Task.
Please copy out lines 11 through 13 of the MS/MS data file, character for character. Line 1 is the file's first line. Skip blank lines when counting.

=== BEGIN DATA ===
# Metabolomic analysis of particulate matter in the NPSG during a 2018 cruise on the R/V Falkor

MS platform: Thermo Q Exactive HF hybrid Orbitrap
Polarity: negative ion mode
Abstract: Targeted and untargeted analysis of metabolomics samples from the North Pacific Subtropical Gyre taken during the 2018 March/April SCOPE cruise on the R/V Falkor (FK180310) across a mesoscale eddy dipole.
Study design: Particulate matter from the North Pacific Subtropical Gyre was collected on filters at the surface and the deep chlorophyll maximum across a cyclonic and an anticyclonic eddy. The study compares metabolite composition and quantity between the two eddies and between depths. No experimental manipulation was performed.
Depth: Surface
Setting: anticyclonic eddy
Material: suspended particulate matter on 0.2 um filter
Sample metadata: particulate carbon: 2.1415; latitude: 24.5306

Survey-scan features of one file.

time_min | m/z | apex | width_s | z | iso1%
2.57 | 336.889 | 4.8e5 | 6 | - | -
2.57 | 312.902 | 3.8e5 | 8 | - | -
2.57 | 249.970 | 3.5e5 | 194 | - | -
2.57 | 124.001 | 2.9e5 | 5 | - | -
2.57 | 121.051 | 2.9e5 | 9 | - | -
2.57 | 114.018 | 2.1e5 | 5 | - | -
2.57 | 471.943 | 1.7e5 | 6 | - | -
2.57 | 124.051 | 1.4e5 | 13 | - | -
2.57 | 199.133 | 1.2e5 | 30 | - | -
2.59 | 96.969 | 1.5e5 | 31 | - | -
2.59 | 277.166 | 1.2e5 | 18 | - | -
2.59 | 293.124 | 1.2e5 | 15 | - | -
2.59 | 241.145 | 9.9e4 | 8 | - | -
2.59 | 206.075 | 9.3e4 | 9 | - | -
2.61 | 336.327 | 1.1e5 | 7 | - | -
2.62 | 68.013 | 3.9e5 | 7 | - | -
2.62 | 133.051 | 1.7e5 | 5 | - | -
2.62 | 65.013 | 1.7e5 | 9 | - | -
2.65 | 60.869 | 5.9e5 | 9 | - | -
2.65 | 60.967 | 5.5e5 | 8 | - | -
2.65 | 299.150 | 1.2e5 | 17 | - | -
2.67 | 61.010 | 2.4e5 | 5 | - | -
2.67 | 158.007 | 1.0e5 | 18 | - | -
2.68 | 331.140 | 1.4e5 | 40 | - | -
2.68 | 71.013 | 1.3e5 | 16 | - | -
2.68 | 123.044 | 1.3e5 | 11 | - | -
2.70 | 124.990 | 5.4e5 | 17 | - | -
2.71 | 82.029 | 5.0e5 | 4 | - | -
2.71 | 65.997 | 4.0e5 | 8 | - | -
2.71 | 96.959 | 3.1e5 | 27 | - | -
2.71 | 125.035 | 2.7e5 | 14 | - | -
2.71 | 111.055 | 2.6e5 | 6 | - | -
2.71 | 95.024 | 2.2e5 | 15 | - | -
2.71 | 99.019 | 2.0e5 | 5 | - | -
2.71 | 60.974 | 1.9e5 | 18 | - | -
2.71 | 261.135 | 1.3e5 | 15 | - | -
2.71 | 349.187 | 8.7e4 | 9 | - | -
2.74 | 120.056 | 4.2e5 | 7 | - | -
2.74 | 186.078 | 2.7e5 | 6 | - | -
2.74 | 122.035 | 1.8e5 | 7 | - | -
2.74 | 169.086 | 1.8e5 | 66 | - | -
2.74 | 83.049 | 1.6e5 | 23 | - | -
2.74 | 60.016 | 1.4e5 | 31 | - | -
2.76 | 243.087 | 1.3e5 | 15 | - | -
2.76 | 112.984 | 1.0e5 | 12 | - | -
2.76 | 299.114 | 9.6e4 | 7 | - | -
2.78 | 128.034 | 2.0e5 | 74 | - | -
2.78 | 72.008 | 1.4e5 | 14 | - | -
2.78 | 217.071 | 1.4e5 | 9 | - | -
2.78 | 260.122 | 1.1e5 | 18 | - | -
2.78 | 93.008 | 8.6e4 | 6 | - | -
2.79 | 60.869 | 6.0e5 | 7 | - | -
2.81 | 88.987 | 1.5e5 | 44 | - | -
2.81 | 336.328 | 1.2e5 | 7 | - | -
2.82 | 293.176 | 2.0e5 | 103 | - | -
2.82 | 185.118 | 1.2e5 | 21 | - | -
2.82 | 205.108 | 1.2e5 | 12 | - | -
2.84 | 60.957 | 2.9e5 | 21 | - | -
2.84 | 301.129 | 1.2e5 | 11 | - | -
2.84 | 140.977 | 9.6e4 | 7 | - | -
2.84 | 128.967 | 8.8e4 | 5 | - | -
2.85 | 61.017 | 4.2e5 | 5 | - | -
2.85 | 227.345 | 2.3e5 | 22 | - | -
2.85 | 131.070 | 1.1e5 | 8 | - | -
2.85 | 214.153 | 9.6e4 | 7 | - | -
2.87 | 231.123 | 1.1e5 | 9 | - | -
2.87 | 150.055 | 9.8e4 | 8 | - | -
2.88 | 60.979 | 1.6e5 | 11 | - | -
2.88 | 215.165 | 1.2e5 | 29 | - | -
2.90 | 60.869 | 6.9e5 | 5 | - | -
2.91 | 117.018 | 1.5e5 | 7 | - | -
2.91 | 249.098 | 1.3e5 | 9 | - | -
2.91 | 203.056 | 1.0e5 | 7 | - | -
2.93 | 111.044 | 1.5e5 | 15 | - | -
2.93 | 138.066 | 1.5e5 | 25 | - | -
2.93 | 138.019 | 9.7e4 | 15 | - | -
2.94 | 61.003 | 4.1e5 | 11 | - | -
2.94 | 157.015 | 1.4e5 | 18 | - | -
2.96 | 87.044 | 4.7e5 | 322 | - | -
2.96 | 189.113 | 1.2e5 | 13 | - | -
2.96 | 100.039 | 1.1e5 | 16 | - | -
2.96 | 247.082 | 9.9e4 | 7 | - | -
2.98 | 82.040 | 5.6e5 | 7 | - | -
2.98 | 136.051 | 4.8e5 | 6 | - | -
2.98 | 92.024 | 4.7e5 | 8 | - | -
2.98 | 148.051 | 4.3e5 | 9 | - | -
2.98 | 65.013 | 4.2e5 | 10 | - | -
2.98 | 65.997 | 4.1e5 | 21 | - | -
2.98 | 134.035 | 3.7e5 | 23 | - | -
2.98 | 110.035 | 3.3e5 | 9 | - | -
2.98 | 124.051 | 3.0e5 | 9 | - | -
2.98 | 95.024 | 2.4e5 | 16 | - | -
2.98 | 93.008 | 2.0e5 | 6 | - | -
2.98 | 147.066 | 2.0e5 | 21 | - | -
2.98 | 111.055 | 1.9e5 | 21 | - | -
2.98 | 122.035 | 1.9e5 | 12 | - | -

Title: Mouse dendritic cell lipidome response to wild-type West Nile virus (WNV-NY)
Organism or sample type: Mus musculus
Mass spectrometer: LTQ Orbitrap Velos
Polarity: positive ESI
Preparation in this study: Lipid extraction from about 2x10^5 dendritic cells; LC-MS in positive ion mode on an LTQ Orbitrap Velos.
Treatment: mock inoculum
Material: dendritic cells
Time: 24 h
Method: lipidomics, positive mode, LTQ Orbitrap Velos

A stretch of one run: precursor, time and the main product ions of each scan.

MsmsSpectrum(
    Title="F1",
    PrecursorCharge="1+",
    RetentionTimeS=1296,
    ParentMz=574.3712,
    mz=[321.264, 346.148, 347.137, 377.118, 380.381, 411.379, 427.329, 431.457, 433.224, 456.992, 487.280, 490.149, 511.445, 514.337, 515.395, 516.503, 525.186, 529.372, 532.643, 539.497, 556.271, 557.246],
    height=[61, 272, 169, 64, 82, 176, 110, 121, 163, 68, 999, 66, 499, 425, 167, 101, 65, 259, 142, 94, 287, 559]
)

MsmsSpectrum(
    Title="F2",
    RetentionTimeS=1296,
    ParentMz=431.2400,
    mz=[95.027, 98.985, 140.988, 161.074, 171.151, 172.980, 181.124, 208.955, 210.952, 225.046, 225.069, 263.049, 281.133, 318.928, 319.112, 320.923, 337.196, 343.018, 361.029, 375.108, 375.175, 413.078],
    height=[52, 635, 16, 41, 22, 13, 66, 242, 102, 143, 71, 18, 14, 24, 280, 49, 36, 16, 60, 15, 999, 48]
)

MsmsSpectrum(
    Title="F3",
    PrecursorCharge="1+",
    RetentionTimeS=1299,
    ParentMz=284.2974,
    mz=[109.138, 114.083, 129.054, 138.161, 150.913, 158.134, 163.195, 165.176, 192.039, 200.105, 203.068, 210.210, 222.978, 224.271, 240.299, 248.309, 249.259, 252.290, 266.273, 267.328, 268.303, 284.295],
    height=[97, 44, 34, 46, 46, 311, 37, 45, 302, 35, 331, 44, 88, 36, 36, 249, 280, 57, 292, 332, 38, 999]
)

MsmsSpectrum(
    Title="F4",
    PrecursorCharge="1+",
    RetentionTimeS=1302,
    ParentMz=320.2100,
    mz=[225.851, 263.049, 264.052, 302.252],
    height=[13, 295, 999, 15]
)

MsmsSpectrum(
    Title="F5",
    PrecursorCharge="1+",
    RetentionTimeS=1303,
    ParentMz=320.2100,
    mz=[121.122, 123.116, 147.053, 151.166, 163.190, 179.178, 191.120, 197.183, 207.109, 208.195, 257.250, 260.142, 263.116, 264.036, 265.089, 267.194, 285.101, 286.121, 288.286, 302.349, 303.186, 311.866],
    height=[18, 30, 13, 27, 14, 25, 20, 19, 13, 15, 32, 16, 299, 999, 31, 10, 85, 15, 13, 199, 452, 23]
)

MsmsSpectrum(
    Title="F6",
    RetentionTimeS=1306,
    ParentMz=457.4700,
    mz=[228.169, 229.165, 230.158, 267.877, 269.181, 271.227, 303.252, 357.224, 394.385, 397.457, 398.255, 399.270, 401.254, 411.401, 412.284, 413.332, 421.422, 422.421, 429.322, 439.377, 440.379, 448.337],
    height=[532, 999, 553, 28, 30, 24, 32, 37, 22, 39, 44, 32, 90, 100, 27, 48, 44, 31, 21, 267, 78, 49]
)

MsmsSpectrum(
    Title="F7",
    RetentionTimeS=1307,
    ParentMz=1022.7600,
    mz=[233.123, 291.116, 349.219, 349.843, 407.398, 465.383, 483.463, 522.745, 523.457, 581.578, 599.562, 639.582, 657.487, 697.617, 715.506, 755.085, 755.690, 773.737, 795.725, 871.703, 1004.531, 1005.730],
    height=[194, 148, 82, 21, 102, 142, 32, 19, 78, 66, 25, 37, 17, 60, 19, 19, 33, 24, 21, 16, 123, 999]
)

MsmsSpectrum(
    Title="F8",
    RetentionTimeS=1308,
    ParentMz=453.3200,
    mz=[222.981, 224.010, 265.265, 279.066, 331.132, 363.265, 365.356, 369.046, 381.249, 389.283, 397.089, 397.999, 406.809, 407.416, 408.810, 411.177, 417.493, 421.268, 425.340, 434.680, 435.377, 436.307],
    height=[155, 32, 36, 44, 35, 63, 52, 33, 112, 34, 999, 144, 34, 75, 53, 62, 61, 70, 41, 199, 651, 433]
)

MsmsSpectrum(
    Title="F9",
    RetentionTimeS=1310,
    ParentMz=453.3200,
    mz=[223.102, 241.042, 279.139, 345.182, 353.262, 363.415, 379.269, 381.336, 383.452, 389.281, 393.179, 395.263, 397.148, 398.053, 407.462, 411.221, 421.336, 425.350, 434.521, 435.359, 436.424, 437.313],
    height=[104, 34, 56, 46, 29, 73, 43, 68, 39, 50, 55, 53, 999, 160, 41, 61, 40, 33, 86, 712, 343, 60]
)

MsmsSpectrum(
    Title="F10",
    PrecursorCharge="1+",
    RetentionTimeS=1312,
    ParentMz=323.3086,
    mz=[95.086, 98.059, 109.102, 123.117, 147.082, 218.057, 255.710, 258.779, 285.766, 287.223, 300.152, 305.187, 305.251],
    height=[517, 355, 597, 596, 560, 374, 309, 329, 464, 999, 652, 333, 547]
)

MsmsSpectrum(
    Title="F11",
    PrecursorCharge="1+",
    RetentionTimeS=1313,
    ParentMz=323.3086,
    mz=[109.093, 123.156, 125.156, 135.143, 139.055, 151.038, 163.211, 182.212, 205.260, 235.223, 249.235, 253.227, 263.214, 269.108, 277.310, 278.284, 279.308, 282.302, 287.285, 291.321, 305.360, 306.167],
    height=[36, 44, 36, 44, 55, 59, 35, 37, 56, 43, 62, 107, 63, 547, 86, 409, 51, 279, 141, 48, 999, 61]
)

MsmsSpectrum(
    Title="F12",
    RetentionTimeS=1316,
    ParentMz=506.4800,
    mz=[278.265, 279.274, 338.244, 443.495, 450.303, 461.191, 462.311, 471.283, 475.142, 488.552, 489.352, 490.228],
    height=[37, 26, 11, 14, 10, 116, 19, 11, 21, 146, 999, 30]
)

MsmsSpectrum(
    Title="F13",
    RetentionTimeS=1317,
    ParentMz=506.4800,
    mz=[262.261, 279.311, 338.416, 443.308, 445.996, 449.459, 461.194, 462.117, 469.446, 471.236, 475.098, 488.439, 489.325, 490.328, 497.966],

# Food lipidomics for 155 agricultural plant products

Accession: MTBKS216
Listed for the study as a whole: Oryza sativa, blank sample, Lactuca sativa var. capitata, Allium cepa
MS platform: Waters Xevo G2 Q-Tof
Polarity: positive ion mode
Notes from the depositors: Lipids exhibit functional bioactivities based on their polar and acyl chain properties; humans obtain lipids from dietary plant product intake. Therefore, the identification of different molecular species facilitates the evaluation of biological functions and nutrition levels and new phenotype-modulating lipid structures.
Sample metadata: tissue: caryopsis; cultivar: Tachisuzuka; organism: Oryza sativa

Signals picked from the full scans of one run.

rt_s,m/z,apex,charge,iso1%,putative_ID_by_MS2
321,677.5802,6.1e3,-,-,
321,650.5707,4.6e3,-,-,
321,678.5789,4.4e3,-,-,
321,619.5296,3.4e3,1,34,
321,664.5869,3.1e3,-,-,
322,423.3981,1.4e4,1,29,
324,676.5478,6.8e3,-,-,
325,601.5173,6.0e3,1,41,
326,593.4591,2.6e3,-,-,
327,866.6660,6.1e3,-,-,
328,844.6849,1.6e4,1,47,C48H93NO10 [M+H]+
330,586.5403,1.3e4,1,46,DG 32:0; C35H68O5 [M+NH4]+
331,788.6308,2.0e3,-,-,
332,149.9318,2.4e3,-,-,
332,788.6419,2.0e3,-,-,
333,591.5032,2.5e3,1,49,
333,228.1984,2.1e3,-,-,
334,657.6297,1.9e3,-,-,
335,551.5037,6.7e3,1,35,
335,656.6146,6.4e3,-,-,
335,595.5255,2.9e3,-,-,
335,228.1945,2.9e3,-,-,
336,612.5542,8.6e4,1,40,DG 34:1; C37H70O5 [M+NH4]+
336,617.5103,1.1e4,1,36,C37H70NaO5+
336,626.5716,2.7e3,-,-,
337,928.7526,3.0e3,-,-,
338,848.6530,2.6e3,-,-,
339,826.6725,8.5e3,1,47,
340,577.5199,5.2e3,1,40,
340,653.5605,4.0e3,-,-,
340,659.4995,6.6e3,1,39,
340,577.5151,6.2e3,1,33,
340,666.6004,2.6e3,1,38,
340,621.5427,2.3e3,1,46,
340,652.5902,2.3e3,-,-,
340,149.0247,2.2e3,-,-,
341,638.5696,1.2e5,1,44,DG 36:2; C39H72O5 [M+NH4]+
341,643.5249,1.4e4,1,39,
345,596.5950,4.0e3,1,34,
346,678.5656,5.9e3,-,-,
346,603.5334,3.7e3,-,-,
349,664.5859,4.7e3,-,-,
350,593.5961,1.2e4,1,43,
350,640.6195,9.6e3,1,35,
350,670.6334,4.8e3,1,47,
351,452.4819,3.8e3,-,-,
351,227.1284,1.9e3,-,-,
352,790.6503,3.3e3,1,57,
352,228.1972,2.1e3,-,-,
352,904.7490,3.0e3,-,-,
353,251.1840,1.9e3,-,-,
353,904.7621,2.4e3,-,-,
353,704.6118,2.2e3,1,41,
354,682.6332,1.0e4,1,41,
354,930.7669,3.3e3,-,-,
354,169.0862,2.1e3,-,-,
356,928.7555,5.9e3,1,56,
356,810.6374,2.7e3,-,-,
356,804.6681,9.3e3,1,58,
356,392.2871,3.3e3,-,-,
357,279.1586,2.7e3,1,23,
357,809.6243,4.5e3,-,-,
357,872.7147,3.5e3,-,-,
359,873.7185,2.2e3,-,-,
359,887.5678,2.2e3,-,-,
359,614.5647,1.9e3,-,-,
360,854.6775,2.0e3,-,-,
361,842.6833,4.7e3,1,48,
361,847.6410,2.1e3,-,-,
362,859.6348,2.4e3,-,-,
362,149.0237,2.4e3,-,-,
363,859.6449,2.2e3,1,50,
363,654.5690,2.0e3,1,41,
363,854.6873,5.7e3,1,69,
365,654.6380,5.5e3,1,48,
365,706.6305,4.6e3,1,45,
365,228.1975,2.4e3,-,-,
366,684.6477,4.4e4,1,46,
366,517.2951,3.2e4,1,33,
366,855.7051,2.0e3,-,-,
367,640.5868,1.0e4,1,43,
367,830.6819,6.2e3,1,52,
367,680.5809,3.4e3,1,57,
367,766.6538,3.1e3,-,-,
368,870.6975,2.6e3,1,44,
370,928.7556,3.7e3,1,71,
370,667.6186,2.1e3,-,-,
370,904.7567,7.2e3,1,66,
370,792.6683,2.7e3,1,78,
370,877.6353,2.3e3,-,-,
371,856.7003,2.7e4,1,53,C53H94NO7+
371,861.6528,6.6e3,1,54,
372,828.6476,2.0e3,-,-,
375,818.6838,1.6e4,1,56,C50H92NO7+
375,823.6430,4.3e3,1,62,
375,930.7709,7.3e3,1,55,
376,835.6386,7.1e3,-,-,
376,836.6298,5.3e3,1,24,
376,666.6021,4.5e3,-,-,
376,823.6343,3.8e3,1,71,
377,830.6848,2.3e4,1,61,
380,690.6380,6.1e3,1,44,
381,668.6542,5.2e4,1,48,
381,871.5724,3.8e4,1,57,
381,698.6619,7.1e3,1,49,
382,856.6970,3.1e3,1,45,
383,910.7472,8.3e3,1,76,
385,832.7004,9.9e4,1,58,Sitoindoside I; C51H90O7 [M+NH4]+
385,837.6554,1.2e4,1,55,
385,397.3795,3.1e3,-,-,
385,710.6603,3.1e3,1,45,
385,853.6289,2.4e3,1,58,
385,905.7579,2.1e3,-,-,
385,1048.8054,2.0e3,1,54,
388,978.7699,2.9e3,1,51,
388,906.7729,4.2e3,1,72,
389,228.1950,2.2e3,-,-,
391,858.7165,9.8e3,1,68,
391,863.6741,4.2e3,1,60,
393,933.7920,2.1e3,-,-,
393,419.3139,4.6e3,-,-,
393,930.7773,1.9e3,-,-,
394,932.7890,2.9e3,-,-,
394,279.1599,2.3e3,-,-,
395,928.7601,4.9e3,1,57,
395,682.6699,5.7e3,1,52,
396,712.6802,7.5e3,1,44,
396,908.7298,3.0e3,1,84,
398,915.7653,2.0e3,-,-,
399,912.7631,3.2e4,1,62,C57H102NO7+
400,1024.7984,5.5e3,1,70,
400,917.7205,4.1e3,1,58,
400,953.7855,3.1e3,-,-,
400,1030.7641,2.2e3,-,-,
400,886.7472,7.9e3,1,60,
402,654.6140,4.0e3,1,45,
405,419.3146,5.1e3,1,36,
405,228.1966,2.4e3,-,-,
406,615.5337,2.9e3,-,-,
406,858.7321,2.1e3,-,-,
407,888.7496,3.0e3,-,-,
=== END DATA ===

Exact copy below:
time_min | m/z | apex | width_s | z | iso1%
2.57 | 336.889 | 4.8e5 | 6 | - | -
2.57 | 312.902 | 3.8e5 | 8 | - | -